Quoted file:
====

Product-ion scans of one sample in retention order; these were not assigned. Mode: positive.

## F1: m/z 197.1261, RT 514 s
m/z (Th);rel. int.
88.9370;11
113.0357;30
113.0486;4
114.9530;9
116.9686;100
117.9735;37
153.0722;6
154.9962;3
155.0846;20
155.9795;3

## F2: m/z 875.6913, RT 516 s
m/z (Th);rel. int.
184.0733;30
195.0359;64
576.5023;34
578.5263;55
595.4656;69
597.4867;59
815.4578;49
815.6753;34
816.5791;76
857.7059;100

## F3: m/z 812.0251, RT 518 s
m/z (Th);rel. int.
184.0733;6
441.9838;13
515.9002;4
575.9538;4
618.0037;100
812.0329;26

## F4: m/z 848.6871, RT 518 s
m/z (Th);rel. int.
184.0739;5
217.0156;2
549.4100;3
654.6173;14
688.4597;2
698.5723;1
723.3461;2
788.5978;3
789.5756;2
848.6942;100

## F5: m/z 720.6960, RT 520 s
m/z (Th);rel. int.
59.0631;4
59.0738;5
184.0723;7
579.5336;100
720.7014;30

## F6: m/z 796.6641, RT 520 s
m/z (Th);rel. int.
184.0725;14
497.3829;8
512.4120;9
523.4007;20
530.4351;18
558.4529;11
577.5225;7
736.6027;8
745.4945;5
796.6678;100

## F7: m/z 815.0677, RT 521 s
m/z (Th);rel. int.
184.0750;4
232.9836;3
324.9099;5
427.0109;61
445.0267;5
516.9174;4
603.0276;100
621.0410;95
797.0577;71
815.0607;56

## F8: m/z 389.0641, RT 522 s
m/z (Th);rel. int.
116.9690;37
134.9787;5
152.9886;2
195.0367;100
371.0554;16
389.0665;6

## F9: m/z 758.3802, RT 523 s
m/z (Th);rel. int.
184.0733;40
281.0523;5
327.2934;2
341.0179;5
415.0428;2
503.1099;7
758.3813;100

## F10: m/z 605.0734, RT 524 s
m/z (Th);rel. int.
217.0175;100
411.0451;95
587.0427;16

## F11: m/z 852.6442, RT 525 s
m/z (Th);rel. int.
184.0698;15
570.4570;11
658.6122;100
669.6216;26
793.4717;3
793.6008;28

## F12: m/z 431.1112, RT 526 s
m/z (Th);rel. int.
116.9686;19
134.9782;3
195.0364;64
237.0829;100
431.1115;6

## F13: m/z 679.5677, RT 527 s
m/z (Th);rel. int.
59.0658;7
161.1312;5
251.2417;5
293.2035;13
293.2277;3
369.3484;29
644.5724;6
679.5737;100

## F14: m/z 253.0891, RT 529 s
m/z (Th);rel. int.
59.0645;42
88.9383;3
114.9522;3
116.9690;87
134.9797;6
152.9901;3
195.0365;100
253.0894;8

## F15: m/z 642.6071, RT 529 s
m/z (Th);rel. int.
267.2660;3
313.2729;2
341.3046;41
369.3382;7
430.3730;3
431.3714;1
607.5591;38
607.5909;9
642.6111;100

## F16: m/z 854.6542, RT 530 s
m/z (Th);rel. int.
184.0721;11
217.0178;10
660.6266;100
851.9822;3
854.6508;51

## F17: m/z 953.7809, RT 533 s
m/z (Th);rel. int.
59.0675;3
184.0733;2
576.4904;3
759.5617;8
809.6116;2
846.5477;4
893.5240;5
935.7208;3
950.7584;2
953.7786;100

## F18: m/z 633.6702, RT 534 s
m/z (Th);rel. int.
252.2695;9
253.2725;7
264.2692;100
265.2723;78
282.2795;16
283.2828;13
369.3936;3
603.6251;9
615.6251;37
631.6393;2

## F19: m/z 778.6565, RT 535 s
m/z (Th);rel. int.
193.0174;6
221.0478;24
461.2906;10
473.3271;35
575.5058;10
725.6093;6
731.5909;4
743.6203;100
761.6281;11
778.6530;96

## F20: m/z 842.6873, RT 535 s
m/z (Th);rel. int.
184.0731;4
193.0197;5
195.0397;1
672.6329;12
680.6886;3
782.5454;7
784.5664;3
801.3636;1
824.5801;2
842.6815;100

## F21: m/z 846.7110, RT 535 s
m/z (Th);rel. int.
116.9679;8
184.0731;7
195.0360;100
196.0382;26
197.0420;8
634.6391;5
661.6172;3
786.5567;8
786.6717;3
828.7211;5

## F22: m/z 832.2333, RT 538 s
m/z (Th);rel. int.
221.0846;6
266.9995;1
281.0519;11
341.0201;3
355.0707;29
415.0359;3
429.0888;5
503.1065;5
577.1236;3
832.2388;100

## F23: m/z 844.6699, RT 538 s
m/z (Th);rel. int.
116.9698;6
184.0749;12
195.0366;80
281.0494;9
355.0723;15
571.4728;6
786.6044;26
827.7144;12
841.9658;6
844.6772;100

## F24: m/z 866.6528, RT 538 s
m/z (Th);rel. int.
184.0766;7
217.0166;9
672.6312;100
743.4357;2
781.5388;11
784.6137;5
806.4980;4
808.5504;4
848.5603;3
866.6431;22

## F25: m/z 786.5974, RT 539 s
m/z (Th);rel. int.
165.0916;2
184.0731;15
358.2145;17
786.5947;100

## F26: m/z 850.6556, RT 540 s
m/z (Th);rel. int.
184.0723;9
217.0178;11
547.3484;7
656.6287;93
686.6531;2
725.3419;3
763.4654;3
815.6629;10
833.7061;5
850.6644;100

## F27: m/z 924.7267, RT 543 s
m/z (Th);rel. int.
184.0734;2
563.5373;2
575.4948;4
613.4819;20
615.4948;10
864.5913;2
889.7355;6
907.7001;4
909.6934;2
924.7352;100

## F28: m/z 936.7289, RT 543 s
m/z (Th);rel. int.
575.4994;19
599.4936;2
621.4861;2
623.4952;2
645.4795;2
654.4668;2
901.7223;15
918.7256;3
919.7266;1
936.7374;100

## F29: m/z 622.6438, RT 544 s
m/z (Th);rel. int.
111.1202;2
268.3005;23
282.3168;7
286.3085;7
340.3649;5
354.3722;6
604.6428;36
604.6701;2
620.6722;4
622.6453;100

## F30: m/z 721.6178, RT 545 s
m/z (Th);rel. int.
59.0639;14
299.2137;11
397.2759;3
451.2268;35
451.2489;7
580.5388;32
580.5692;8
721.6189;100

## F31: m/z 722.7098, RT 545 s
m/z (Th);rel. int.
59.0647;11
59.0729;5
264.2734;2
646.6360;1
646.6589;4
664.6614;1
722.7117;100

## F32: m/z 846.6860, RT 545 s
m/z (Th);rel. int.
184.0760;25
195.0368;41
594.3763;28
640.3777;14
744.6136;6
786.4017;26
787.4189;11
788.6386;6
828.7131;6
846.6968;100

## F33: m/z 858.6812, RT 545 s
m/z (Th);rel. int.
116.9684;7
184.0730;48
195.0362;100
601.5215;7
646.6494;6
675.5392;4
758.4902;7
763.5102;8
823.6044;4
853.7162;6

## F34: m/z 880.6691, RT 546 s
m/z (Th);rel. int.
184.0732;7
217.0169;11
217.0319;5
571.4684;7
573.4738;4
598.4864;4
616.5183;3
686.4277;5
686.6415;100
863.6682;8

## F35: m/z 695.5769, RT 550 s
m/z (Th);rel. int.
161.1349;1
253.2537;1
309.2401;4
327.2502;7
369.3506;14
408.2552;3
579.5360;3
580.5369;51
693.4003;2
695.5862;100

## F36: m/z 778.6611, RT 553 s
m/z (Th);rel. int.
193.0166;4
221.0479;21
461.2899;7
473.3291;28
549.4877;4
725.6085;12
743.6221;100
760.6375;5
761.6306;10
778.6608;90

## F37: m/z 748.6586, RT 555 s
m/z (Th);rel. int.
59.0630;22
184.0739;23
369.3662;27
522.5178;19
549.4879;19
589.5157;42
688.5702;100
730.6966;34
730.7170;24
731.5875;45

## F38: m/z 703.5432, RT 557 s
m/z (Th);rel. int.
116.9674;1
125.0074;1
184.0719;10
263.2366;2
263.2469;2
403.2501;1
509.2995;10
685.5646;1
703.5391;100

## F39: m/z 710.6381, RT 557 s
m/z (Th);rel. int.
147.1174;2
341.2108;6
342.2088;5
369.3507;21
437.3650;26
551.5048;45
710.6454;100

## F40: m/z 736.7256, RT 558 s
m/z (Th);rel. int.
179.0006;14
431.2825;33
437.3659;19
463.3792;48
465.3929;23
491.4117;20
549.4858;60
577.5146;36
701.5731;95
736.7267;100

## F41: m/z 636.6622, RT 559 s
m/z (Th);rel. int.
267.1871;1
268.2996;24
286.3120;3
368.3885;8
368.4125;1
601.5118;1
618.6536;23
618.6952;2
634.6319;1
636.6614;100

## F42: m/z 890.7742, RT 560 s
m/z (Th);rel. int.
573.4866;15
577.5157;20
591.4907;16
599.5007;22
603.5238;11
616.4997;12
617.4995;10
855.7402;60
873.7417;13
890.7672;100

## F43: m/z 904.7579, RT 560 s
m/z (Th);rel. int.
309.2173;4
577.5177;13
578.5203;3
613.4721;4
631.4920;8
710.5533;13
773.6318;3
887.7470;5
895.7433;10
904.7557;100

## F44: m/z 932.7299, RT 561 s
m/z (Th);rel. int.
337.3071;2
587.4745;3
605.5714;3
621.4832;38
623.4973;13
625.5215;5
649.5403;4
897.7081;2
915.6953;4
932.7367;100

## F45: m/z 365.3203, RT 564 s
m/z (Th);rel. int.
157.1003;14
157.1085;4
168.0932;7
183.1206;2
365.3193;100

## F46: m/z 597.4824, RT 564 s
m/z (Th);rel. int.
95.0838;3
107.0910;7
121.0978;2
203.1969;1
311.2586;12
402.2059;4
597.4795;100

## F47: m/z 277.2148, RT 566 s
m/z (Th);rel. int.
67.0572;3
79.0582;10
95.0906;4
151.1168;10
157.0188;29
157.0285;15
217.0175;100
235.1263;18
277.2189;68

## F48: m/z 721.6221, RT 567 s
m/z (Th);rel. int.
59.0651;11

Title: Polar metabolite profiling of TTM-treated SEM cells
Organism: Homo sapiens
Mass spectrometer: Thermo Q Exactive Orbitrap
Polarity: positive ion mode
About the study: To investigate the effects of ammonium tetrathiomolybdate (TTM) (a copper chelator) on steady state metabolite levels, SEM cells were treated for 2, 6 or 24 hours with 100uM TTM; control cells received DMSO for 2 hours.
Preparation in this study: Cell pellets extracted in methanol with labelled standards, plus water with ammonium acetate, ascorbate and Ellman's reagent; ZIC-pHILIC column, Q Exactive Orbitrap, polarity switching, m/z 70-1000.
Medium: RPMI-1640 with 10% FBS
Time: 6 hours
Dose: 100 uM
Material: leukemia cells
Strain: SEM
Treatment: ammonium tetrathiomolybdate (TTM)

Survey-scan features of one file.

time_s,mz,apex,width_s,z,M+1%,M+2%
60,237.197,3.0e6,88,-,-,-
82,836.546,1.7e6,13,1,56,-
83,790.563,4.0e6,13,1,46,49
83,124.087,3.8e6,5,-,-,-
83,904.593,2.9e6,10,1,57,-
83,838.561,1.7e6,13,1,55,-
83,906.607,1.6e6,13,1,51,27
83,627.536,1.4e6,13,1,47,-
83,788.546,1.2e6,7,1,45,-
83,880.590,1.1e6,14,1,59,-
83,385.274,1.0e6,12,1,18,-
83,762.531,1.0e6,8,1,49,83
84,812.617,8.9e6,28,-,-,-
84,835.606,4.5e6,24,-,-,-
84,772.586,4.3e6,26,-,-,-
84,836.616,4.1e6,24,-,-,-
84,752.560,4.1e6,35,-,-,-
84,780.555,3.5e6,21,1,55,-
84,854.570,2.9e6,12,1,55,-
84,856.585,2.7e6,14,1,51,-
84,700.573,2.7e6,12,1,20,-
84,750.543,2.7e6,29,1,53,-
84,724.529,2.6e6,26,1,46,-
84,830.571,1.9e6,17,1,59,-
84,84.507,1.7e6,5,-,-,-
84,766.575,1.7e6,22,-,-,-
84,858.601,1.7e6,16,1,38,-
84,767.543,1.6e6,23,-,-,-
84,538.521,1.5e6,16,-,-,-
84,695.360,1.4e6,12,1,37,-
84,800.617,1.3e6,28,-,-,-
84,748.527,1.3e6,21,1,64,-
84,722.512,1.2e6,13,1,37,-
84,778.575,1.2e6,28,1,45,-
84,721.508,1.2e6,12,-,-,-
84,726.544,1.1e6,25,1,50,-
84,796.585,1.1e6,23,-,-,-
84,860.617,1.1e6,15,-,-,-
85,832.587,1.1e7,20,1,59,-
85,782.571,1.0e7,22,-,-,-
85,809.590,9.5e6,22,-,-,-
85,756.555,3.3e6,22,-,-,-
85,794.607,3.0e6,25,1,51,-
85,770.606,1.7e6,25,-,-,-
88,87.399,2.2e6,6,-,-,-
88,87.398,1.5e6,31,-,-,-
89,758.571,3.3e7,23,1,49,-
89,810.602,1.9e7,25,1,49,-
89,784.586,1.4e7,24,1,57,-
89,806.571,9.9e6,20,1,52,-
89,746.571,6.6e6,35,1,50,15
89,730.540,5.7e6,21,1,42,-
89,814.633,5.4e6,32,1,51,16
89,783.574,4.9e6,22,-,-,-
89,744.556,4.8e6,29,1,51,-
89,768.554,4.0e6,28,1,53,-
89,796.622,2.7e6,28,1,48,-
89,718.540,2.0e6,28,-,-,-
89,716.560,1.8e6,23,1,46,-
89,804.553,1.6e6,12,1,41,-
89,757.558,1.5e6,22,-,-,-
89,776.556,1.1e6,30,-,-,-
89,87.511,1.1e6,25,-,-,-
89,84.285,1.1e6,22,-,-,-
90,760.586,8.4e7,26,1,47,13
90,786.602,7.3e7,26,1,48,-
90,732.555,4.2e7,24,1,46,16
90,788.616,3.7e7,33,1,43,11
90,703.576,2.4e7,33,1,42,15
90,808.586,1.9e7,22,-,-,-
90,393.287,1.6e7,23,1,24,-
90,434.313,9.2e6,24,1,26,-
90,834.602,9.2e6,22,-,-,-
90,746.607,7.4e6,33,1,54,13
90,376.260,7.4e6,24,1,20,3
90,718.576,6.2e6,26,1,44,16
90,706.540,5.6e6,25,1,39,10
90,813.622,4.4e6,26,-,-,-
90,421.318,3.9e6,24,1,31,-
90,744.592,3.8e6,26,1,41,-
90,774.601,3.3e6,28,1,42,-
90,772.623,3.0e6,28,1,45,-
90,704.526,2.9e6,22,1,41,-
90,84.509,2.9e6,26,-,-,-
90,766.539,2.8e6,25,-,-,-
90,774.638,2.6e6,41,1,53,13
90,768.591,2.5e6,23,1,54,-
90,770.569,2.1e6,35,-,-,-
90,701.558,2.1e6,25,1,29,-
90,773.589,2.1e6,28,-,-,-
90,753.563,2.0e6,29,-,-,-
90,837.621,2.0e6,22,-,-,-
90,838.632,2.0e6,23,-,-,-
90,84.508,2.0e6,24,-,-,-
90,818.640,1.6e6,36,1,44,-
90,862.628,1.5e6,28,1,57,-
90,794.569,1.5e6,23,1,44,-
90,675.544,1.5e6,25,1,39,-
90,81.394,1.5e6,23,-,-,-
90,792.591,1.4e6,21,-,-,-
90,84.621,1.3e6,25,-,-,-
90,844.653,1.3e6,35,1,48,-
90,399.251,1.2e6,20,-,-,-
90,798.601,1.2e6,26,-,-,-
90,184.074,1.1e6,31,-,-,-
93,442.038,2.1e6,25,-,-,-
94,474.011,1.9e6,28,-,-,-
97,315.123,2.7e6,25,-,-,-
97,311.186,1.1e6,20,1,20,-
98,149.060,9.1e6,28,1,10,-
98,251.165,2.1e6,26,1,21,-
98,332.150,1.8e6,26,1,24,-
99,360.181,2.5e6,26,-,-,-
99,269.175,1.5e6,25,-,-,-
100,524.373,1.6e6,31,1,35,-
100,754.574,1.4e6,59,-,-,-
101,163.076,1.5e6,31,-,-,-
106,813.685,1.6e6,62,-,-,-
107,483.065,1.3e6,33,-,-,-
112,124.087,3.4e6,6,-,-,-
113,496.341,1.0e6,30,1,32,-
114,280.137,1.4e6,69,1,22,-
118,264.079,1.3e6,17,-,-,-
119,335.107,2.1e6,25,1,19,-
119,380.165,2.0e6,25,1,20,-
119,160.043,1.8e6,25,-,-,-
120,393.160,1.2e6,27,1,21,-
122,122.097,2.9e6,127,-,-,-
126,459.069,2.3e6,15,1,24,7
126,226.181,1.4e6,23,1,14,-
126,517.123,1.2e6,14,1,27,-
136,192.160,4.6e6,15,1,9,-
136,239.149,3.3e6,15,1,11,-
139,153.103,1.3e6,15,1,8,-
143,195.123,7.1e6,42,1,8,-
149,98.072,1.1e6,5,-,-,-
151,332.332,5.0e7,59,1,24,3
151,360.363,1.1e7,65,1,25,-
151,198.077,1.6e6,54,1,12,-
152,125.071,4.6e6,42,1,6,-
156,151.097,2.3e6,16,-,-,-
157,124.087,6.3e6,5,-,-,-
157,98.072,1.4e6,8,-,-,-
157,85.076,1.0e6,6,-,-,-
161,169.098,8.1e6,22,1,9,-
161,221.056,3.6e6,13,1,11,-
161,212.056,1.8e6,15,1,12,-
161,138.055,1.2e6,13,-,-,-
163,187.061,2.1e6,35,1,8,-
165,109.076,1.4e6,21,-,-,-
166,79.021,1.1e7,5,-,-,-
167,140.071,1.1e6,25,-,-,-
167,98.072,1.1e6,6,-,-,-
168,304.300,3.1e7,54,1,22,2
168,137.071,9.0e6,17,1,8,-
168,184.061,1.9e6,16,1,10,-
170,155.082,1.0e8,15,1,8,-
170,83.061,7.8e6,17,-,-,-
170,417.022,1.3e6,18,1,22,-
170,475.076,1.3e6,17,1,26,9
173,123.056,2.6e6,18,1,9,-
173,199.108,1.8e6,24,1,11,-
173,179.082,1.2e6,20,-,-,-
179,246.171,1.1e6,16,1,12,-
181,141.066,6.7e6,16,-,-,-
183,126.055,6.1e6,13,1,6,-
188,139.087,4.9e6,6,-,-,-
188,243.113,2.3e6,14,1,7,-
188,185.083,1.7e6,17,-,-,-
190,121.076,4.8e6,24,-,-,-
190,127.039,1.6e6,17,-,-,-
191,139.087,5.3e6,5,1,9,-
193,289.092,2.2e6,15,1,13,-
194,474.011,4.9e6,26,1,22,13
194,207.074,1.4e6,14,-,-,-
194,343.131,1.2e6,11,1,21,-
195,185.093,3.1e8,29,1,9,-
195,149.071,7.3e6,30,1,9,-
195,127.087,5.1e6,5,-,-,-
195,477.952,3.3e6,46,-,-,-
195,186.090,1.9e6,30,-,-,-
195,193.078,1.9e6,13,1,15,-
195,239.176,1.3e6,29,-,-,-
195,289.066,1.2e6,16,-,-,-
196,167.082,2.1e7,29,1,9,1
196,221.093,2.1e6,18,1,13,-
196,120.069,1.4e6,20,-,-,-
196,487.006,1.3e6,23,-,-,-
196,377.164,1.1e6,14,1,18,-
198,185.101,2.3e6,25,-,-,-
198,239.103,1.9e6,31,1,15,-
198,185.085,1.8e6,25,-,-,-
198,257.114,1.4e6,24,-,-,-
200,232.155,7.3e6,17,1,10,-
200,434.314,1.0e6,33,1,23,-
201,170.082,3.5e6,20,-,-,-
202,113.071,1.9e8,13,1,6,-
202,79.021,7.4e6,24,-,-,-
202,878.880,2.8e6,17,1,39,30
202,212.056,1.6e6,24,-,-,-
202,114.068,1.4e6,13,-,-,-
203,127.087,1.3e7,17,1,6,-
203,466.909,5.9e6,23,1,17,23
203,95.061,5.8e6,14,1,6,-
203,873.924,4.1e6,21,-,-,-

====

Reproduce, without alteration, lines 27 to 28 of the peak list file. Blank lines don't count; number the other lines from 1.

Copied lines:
m/z (Th);rel. int.
184.0733;6